SF MusicTech Summit XII In San Francisco


The SF MusicTech Summit XII takes place on February 19, 2013 at Hotel Kabuki in San Francisco. For many years the SF MusicTech Summit series has tracked the overlapping industries of music and technology from every possible angle.

These events are attended twice a year by bands, music labels, coders, CEOs, streaming music services, app developers, marketers, instrument makers, journalists and everyone in between. This year’s list of speakers and panelists includes representatives of companies like BitTorrent, Rdio, and Austin City Limits Live; writers from Techcrunch and hypebot.com; and artists DJ Young Guru and Zoë Keating amongst many others.

Below Michael Franti of Spearhead performs at the most recent SF MusicTech Summit.

SFMusicTech 2012-10-09

Photo by Michael O’Donnell

Roller Derby’s Roots in Depression-Era Dance Marathons

This trailer for the 2008 roller derby documentary Hell On Wheels covers the sport’s unlikely 21st Century revival. But there’s an even more surprising story of how this modern all-female, full-contact sport has its roots in dance marathons of the 1920s which were endurance competitions for couples that sometimes lasted a thousand hours.

Those live events were also a predecessor of contemporary reality TV as they mixed celebrities with regular people and drew huge interest by offering thousands in cash prizes during the Great Depression. They also profited their organizers, grossing millions each year. Here’s more details on this fad of the 1920’s and 30’s:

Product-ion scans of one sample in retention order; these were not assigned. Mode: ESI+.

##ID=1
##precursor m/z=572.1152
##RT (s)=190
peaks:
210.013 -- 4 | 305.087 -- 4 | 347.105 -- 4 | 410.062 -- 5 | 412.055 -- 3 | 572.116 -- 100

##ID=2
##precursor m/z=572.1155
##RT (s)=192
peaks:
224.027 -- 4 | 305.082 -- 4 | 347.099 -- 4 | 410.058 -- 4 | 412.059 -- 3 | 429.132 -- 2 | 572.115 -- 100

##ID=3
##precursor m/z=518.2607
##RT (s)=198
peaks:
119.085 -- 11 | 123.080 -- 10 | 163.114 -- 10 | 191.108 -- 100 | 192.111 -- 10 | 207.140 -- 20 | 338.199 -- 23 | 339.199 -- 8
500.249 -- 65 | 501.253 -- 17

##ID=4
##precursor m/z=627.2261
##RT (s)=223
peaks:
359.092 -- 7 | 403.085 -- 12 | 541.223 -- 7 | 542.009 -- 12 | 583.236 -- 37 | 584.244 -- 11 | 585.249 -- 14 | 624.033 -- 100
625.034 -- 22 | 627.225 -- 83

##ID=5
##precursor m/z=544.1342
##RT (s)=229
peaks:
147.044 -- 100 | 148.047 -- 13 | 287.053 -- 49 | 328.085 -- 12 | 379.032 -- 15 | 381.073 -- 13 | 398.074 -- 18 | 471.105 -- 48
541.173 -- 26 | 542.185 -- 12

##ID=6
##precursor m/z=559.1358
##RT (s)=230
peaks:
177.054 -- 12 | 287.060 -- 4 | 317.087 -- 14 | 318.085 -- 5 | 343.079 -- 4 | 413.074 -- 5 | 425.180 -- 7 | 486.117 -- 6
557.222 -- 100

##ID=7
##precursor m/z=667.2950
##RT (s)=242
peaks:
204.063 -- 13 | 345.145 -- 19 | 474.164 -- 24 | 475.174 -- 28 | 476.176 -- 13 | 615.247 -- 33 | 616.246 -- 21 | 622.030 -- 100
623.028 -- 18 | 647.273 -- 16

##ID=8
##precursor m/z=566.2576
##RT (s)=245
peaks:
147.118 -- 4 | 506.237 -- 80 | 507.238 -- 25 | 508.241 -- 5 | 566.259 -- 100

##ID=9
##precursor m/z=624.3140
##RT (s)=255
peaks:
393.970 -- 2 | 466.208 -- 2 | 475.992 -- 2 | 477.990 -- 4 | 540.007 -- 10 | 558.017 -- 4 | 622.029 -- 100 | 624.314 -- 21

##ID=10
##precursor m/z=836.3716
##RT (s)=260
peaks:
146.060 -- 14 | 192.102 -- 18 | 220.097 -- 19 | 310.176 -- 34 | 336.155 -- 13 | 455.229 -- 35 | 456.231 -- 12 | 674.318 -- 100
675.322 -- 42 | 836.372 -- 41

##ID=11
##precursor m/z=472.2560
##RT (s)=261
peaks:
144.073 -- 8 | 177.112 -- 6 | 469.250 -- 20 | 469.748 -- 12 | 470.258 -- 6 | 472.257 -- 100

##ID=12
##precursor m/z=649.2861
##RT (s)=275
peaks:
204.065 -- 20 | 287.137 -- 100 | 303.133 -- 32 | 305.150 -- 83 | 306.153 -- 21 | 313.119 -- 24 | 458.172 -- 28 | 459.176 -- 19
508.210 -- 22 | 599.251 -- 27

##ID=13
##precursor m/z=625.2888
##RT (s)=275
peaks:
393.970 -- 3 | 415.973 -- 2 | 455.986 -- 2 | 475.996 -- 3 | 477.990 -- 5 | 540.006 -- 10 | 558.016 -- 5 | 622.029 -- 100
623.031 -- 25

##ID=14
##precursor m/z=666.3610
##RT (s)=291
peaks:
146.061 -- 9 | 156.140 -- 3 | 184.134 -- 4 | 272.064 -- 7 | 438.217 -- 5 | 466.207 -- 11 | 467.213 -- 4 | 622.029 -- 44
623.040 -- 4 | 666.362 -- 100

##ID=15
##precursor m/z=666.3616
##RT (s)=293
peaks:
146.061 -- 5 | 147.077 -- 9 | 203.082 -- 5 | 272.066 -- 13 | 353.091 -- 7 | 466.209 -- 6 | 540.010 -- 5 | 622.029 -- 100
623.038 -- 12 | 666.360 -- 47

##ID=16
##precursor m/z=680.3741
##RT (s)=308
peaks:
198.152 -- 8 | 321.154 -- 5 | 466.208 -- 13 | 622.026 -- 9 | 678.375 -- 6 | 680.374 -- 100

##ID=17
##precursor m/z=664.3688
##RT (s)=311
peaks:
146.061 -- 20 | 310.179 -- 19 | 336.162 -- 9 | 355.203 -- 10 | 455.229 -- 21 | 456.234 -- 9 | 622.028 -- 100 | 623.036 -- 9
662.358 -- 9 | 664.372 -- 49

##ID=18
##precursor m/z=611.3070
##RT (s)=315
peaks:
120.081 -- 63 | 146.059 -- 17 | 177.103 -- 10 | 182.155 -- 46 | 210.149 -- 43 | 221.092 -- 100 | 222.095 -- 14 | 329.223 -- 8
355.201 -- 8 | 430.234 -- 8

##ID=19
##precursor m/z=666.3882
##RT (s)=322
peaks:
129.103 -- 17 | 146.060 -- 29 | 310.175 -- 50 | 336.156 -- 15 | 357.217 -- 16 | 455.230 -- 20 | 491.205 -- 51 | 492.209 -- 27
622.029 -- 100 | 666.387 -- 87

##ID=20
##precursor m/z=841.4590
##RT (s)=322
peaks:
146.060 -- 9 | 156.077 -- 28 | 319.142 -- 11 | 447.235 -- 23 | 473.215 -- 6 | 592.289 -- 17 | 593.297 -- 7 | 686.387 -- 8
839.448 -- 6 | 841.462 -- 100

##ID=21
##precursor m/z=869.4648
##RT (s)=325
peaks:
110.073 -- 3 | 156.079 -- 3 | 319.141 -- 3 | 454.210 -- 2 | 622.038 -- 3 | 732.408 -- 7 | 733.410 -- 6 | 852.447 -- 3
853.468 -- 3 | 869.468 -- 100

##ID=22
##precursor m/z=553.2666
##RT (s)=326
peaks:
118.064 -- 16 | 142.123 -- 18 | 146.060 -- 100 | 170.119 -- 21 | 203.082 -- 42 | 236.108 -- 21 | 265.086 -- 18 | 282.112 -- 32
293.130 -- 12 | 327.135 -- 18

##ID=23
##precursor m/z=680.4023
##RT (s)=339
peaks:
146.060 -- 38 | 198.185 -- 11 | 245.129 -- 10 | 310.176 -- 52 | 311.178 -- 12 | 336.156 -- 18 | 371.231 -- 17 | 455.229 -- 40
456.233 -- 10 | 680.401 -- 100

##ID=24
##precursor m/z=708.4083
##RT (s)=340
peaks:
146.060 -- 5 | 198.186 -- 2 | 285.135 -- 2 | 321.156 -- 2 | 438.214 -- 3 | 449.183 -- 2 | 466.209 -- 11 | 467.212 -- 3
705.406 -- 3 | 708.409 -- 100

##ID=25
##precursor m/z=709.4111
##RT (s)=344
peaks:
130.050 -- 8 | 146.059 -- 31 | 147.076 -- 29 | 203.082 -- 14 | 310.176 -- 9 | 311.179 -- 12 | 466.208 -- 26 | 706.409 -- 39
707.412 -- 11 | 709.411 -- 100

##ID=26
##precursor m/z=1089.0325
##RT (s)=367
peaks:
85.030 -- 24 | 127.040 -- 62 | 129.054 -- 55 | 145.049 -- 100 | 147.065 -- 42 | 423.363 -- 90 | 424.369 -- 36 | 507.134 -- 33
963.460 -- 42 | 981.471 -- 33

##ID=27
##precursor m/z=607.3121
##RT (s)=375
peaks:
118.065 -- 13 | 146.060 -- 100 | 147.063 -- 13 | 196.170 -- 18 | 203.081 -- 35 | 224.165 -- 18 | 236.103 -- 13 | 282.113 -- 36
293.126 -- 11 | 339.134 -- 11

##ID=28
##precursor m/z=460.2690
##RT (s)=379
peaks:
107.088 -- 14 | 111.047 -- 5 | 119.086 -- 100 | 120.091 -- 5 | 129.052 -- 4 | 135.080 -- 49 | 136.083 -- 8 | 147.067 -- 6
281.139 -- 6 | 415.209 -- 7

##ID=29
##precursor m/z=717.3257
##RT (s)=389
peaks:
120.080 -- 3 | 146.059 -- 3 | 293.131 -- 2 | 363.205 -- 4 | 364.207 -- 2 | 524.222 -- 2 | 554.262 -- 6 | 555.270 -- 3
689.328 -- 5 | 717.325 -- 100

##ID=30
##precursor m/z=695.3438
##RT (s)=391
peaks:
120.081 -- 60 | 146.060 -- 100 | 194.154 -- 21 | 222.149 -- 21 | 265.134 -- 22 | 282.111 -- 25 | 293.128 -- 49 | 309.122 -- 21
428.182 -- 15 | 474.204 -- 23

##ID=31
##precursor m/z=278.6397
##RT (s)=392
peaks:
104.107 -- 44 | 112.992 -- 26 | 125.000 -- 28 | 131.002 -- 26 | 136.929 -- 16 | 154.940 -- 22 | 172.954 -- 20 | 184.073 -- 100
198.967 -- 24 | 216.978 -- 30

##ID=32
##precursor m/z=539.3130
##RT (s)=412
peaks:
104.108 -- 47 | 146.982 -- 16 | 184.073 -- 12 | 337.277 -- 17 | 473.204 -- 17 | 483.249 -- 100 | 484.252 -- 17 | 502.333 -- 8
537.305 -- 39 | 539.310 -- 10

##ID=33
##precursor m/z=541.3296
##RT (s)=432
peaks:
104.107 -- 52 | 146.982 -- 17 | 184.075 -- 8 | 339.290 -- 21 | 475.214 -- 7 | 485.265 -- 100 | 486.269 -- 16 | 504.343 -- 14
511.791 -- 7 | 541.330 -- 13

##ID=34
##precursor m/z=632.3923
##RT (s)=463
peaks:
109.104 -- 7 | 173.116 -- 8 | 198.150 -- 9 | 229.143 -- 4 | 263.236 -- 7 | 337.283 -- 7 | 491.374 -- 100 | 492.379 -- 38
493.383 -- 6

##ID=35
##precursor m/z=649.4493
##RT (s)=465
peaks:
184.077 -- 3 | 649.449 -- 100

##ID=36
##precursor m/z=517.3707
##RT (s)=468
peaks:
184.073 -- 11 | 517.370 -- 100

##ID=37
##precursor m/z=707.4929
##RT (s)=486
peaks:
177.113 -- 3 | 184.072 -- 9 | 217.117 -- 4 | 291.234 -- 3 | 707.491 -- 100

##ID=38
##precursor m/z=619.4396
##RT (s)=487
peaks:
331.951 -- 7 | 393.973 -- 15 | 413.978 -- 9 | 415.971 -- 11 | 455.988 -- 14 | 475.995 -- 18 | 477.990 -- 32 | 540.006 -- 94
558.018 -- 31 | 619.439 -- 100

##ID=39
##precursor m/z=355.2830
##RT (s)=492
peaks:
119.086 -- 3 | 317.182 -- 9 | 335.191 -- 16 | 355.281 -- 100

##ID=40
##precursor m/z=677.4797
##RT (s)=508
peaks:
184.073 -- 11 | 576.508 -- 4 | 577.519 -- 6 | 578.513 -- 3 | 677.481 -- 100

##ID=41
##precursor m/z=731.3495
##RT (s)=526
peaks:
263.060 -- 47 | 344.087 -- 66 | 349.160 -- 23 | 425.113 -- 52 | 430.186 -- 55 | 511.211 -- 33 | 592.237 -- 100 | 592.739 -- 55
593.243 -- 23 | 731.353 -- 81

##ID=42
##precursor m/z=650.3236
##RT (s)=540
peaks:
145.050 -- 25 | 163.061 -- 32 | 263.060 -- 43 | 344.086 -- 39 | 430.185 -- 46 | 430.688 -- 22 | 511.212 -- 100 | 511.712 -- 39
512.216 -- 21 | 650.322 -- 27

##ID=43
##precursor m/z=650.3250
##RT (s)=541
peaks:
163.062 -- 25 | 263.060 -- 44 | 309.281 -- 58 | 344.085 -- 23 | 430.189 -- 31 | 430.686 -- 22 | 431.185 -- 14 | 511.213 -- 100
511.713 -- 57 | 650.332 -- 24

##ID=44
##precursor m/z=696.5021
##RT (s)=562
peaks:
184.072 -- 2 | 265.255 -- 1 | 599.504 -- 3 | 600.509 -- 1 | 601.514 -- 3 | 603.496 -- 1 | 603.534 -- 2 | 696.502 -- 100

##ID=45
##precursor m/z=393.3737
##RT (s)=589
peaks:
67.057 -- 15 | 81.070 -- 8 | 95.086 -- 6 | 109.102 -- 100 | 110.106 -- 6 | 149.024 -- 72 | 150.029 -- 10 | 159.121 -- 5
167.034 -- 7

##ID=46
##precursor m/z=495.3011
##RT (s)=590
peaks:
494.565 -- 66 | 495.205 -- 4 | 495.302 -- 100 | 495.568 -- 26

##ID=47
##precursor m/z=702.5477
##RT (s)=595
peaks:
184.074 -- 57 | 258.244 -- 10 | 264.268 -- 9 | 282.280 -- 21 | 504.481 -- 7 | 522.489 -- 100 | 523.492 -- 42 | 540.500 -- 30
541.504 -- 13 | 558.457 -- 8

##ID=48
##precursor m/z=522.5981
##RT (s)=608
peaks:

Contestants and spectators alike bought into the staged excitement and competition. Spectators could cheer, make wagers and root for their favorite team, even interacting with the dancers, chatting with them and throwing money. Contestants were enticed by the potential for fame and fortune, from prizes of several thousand dollars to performing contracts, and were fueled by the audiences’ support and applause. Like professional wrestling, the contests were fixed, but both sides bought into the simulated reality of it and participated heartily, provoking each other and egging each other on. The newest episodic entertainment, spectators would return day after day to follow their heroes and see more drama unfold.

In 1935, former film promoter and cinema owner Leo Seltzer was the first to put the coupled competitors on wheels, and so dance marathons evolved into (the term Seltzer trademarked) “Roller Derbies“. The debut event drew a crowd of 20,000 in Chicago. Roller derby historian Jim Fitzpatrick gives more details about those co-ed derby marathons in this interview: